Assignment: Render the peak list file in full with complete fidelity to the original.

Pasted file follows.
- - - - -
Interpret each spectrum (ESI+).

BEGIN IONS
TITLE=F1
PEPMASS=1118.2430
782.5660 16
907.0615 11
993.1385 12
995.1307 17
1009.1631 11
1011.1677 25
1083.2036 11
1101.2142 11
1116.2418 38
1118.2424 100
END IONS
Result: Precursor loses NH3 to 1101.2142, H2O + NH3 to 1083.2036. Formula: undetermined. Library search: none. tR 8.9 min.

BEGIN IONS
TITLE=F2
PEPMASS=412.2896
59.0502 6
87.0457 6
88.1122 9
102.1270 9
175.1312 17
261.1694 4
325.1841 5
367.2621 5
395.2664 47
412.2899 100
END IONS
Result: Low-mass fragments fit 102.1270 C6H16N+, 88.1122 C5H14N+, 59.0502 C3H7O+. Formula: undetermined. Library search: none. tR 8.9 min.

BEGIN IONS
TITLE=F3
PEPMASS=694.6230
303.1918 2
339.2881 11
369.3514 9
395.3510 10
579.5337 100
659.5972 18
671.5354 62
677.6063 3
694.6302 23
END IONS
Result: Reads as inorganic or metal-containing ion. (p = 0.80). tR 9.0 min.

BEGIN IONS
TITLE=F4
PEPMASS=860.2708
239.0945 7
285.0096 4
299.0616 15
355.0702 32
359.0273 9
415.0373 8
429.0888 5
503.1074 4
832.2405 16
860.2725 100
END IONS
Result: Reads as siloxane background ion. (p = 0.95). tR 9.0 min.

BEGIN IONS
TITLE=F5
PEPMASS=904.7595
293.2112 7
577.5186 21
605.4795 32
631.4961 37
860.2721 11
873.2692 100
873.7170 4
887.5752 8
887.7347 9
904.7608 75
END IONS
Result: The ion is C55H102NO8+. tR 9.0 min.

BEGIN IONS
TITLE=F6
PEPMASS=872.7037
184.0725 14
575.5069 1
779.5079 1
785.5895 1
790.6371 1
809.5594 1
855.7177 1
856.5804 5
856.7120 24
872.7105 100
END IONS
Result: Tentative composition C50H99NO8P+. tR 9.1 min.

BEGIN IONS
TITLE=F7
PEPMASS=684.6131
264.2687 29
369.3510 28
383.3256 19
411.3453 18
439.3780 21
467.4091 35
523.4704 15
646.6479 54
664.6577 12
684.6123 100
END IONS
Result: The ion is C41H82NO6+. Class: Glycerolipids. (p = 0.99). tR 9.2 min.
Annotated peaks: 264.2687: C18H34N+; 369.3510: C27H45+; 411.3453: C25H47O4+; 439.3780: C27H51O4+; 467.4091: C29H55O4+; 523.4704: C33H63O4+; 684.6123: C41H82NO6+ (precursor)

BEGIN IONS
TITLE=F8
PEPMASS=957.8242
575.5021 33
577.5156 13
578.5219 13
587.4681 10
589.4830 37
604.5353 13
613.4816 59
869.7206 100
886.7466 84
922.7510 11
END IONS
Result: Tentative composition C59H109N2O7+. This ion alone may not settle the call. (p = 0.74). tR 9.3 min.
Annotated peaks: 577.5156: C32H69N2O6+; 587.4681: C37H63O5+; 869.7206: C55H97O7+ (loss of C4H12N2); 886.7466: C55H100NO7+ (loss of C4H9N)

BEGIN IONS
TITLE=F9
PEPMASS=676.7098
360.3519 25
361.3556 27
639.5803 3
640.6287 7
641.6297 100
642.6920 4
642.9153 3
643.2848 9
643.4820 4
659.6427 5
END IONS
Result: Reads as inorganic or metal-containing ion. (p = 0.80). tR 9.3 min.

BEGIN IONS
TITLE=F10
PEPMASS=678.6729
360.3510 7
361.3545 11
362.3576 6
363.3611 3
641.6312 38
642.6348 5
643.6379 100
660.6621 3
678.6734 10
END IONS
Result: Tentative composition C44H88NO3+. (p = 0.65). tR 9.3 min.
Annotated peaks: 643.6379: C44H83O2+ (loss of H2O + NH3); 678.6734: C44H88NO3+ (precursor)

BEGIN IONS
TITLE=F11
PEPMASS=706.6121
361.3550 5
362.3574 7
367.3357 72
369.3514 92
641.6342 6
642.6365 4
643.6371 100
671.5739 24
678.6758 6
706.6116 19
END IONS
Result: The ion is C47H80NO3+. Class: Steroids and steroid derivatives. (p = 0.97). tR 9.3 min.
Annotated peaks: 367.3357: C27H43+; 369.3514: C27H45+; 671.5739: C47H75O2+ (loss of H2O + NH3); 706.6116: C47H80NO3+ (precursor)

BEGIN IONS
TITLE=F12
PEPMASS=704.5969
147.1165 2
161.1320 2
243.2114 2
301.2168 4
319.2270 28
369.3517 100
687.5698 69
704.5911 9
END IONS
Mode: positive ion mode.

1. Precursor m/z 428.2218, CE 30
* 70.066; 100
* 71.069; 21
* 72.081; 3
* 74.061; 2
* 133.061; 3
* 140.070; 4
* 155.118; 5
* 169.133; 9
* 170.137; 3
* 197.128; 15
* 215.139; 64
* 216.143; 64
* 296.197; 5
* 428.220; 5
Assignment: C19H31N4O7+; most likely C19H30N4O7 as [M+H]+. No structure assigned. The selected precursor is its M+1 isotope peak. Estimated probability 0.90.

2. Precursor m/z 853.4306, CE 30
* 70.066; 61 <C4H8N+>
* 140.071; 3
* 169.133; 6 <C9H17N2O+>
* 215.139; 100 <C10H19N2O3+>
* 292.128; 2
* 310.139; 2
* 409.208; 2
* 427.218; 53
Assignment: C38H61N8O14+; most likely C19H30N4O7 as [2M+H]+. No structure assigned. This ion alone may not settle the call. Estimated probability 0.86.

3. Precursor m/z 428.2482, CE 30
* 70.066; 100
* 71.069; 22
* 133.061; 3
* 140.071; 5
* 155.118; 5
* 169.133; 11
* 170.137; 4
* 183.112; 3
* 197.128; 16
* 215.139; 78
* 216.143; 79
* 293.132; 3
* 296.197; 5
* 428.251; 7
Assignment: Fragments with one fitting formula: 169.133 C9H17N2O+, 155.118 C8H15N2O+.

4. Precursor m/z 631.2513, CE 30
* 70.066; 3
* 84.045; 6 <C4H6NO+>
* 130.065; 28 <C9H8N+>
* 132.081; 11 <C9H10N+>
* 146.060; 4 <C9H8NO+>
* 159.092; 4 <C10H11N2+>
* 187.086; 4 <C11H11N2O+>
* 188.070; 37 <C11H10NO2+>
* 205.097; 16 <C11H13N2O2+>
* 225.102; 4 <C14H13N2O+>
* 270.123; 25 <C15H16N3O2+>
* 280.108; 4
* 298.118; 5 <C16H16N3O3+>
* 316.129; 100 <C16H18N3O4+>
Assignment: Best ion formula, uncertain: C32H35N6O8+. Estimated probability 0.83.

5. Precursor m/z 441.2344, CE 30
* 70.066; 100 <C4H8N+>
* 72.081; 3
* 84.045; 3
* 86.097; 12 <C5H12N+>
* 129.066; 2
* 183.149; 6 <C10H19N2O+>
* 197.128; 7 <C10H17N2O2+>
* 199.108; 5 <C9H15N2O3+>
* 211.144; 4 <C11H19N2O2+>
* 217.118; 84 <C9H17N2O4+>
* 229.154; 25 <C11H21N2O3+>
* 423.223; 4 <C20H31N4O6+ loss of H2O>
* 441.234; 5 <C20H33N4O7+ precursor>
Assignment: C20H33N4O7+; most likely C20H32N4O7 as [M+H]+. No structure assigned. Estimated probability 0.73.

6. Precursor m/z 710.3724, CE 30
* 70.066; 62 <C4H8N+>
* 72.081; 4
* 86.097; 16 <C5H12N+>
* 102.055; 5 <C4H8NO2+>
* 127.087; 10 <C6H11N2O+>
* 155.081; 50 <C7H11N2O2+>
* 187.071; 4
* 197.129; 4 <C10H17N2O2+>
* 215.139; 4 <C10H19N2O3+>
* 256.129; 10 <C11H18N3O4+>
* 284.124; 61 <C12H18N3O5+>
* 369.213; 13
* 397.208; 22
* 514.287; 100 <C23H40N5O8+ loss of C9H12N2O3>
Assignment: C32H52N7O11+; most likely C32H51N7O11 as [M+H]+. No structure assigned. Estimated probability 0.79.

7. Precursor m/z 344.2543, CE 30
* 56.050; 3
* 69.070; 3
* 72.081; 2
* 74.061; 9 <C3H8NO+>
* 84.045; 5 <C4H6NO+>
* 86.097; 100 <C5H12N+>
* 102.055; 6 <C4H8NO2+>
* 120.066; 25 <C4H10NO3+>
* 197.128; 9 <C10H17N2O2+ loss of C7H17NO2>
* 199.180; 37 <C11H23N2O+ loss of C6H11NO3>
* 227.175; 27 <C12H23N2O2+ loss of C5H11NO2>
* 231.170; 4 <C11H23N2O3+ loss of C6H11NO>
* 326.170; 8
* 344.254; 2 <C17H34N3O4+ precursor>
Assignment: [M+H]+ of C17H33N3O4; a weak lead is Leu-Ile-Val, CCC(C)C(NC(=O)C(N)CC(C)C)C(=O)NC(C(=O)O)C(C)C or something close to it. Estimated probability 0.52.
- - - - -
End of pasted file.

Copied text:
Interpret each spectrum (ESI+).

BEGIN IONS
TITLE=F1
PEPMASS=1118.2430
782.5660 16
907.0615 11
993.1385 12
995.1307 17
1009.1631 11
1011.1677 25
1083.2036 11
1101.2142 11
1116.2418 38
1118.2424 100
END IONS
Result: Precursor loses NH3 to 1101.2142, H2O + NH3 to 1083.2036. Formula: undetermined. Library search: none. tR 8.9 min.

BEGIN IONS
TITLE=F2
PEPMASS=412.2896
59.0502 6
87.0457 6
88.1122 9
102.1270 9
175.1312 17
261.1694 4
325.1841 5
367.2621 5
395.2664 47
412.2899 100
END IONS
Result: Low-mass fragments fit 102.1270 C6H16N+, 88.1122 C5H14N+, 59.0502 C3H7O+. Formula: undetermined. Library search: none. tR 8.9 min.

BEGIN IONS
TITLE=F3
PEPMASS=694.6230
303.1918 2
339.2881 11
369.3514 9
395.3510 10
579.5337 100
659.5972 18
671.5354 62
677.6063 3
694.6302 23
END IONS
Result: Reads as inorganic or metal-containing ion. (p = 0.80). tR 9.0 min.

BEGIN IONS
TITLE=F4
PEPMASS=860.2708
239.0945 7
285.0096 4
299.0616 15
355.0702 32
359.0273 9
415.0373 8
429.0888 5
503.1074 4
832.2405 16
860.2725 100
END IONS
Result: Reads as siloxane background ion. (p = 0.95). tR 9.0 min.

BEGIN IONS
TITLE=F5
PEPMASS=904.7595
293.2112 7
577.5186 21
605.4795 32
631.4961 37
860.2721 11
873.2692 100
873.7170 4
887.5752 8
887.7347 9
904.7608 75
END IONS
Result: The ion is C55H102NO8+. tR 9.0 min.

BEGIN IONS
TITLE=F6
PEPMASS=872.7037
184.0725 14
575.5069 1
779.5079 1
785.5895 1
790.6371 1
809.5594 1
855.7177 1
856.5804 5
856.7120 24
872.7105 100
END IONS
Result: Tentative composition C50H99NO8P+. tR 9.1 min.

BEGIN IONS
TITLE=F7
PEPMASS=684.6131
264.2687 29
369.3510 28
383.3256 19
411.3453 18
439.3780 21
467.4091 35
523.4704 15
646.6479 54
664.6577 12
684.6123 100
END IONS
Result: The ion is C41H82NO6+. Class: Glycerolipids. (p = 0.99). tR 9.2 min.
Annotated peaks: 264.2687: C18H34N+; 369.3510: C27H45+; 411.3453: C25H47O4+; 439.3780: C27H51O4+; 467.4091: C29H55O4+; 523.4704: C33H63O4+; 684.6123: C41H82NO6+ (precursor)

BEGIN IONS
TITLE=F8
PEPMASS=957.8242
575.5021 33
577.5156 13
578.5219 13
587.4681 10
589.4830 37
604.5353 13
613.4816 59
869.7206 100
886.7466 84
922.7510 11
END IONS
Result: Tentative composition C59H109N2O7+. This ion alone may not settle the call. (p = 0.74). tR 9.3 min.
Annotated peaks: 577.5156: C32H69N2O6+; 587.4681: C37H63O5+; 869.7206: C55H97O7+ (loss of C4H12N2); 886.7466: C55H100NO7+ (loss of C4H9N)

BEGIN IONS
TITLE=F9
PEPMASS=676.7098
360.3519 25
361.3556 27
639.5803 3
640.6287 7
641.6297 100
642.6920 4
642.9153 3
643.2848 9
643.4820 4
659.6427 5
END IONS
Result: Reads as inorganic or metal-containing ion. (p = 0.80). tR 9.3 min.

BEGIN IONS
TITLE=F10
PEPMASS=678.6729
360.3510 7
361.3545 11
362.3576 6
363.3611 3
641.6312 38
642.6348 5
643.6379 100
660.6621 3
678.6734 10
END IONS
Result: Tentative composition C44H88NO3+. (p = 0.65). tR 9.3 min.
Annotated peaks: 643.6379: C44H83O2+ (loss of H2O + NH3); 678.6734: C44H88NO3+ (precursor)

BEGIN IONS
TITLE=F11
PEPMASS=706.6121
361.3550 5
362.3574 7
367.3357 72
369.3514 92
641.6342 6
642.6365 4
643.6371 100
671.5739 24
678.6758 6
706.6116 19
END IONS
Result: The ion is C47H80NO3+. Class: Steroids and steroid derivatives. (p = 0.97). tR 9.3 min.
Annotated peaks: 367.3357: C27H43+; 369.3514: C27H45+; 671.5739: C47H75O2+ (loss of H2O + NH3); 706.6116: C47H80NO3+ (precursor)

BEGIN IONS
TITLE=F12
PEPMASS=704.5969
147.1165 2
161.1320 2
243.2114 2
301.2168 4
319.2270 28
369.3517 100
687.5698 69
704.5911 9
END IONS
Mode: positive ion mode.

1. Precursor m/z 428.2218, CE 30
* 70.066; 100
* 71.069; 21
* 72.081; 3
* 74.061; 2
* 133.061; 3
* 140.070; 4
* 155.118; 5
* 169.133; 9
* 170.137; 3
* 197.128; 15
* 215.139; 64
* 216.143; 64
* 296.197; 5
* 428.220; 5
Assignment: C19H31N4O7+; most likely C19H30N4O7 as [M+H]+. No structure assigned. The selected precursor is its M+1 isotope peak. Estimated probability 0.90.

2. Precursor m/z 853.4306, CE 30
* 70.066; 61 <C4H8N+>
* 140.071; 3
* 169.133; 6 <C9H17N2O+>
* 215.139; 100 <C10H19N2O3+>
* 292.128; 2
* 310.139; 2
* 409.208; 2
* 427.218; 53
Assignment: C38H61N8O14+; most likely C19H30N4O7 as [2M+H]+. No structure assigned. This ion alone may not settle the call. Estimated probability 0.86.

3. Precursor m/z 428.2482, CE 30
* 70.066; 100
* 71.069; 22
* 133.061; 3
* 140.071; 5
* 155.118; 5
* 169.133; 11
* 170.137; 4
* 183.112; 3
* 197.128; 16
* 215.139; 78
* 216.143; 79
* 293.132; 3
* 296.197; 5
* 428.251; 7
Assignment: Fragments with one fitting formula: 169.133 C9H17N2O+, 155.118 C8H15N2O+.

4. Precursor m/z 631.2513, CE 30
* 70.066; 3
* 84.045; 6 <C4H6NO+>
* 130.065; 28 <C9H8N+>
* 132.081; 11 <C9H10N+>
* 146.060; 4 <C9H8NO+>
* 159.092; 4 <C10H11N2+>
* 187.086; 4 <C11H11N2O+>
* 188.070; 37 <C11H10NO2+>
* 205.097; 16 <C11H13N2O2+>
* 225.102; 4 <C14H13N2O+>
* 270.123; 25 <C15H16N3O2+>
* 280.108; 4
* 298.118; 5 <C16H16N3O3+>
* 316.129; 100 <C16H18N3O4+>
Assignment: Best ion formula, uncertain: C32H35N6O8+. Estimated probability 0.83.

5. Precursor m/z 441.2344, CE 30
* 70.066; 100 <C4H8N+>
* 72.081; 3
* 84.045; 3
* 86.097; 12 <C5H12N+>
* 129.066; 2
* 183.149; 6 <C10H19N2O+>
* 197.128; 7 <C10H17N2O2+>
* 199.108; 5 <C9H15N2O3+>
* 211.144; 4 <C11H19N2O2+>
* 217.118; 84 <C9H17N2O4+>
* 229.154; 25 <C11H21N2O3+>
* 423.223; 4 <C20H31N4O6+ loss of H2O>
* 441.234; 5 <C20H33N4O7+ precursor>
Assignment: C20H33N4O7+; most likely C20H32N4O7 as [M+H]+. No structure assigned. Estimated probability 0.73.

6. Precursor m/z 710.3724, CE 30
* 70.066; 62 <C4H8N+>
* 72.081; 4
* 86.097; 16 <C5H12N+>
* 102.055; 5 <C4H8NO2+>
* 127.087; 10 <C6H11N2O+>
* 155.081; 50 <C7H11N2O2+>
* 187.071; 4
* 197.129; 4 <C10H17N2O2+>
* 215.139; 4 <C10H19N2O3+>
* 256.129; 10 <C11H18N3O4+>
* 284.124; 61 <C12H18N3O5+>
* 369.213; 13
* 397.208; 22
* 514.287; 100 <C23H40N5O8+ loss of C9H12N2O3>
Assignment: C32H52N7O11+; most likely C32H51N7O11 as [M+H]+. No structure assigned. Estimated probability 0.79.

7. Precursor m/z 344.2543, CE 30
* 56.050; 3
* 69.070; 3
* 72.081; 2
* 74.061; 9 <C3H8NO+>
* 84.045; 5 <C4H6NO+>
* 86.097; 100 <C5H12N+>
* 102.055; 6 <C4H8NO2+>
* 120.066; 25 <C4H10NO3+>
* 197.128; 9 <C10H17N2O2+ loss of C7H17NO2>
* 199.180; 37 <C11H23N2O+ loss of C6H11NO3>
* 227.175; 27 <C12H23N2O2+ loss of C5H11NO2>
* 231.170; 4 <C11H23N2O3+ loss of C6H11NO>
* 326.170; 8
* 344.254; 2 <C17H34N3O4+ precursor>
Assignment: [M+H]+ of C17H33N3O4; a weak lead is Leu-Ile-Val, CCC(C)C(NC(=O)C(N)CC(C)C)C(=O)NC(C(=O)O)C(C)C or something close to it. Estimated probability 0.52.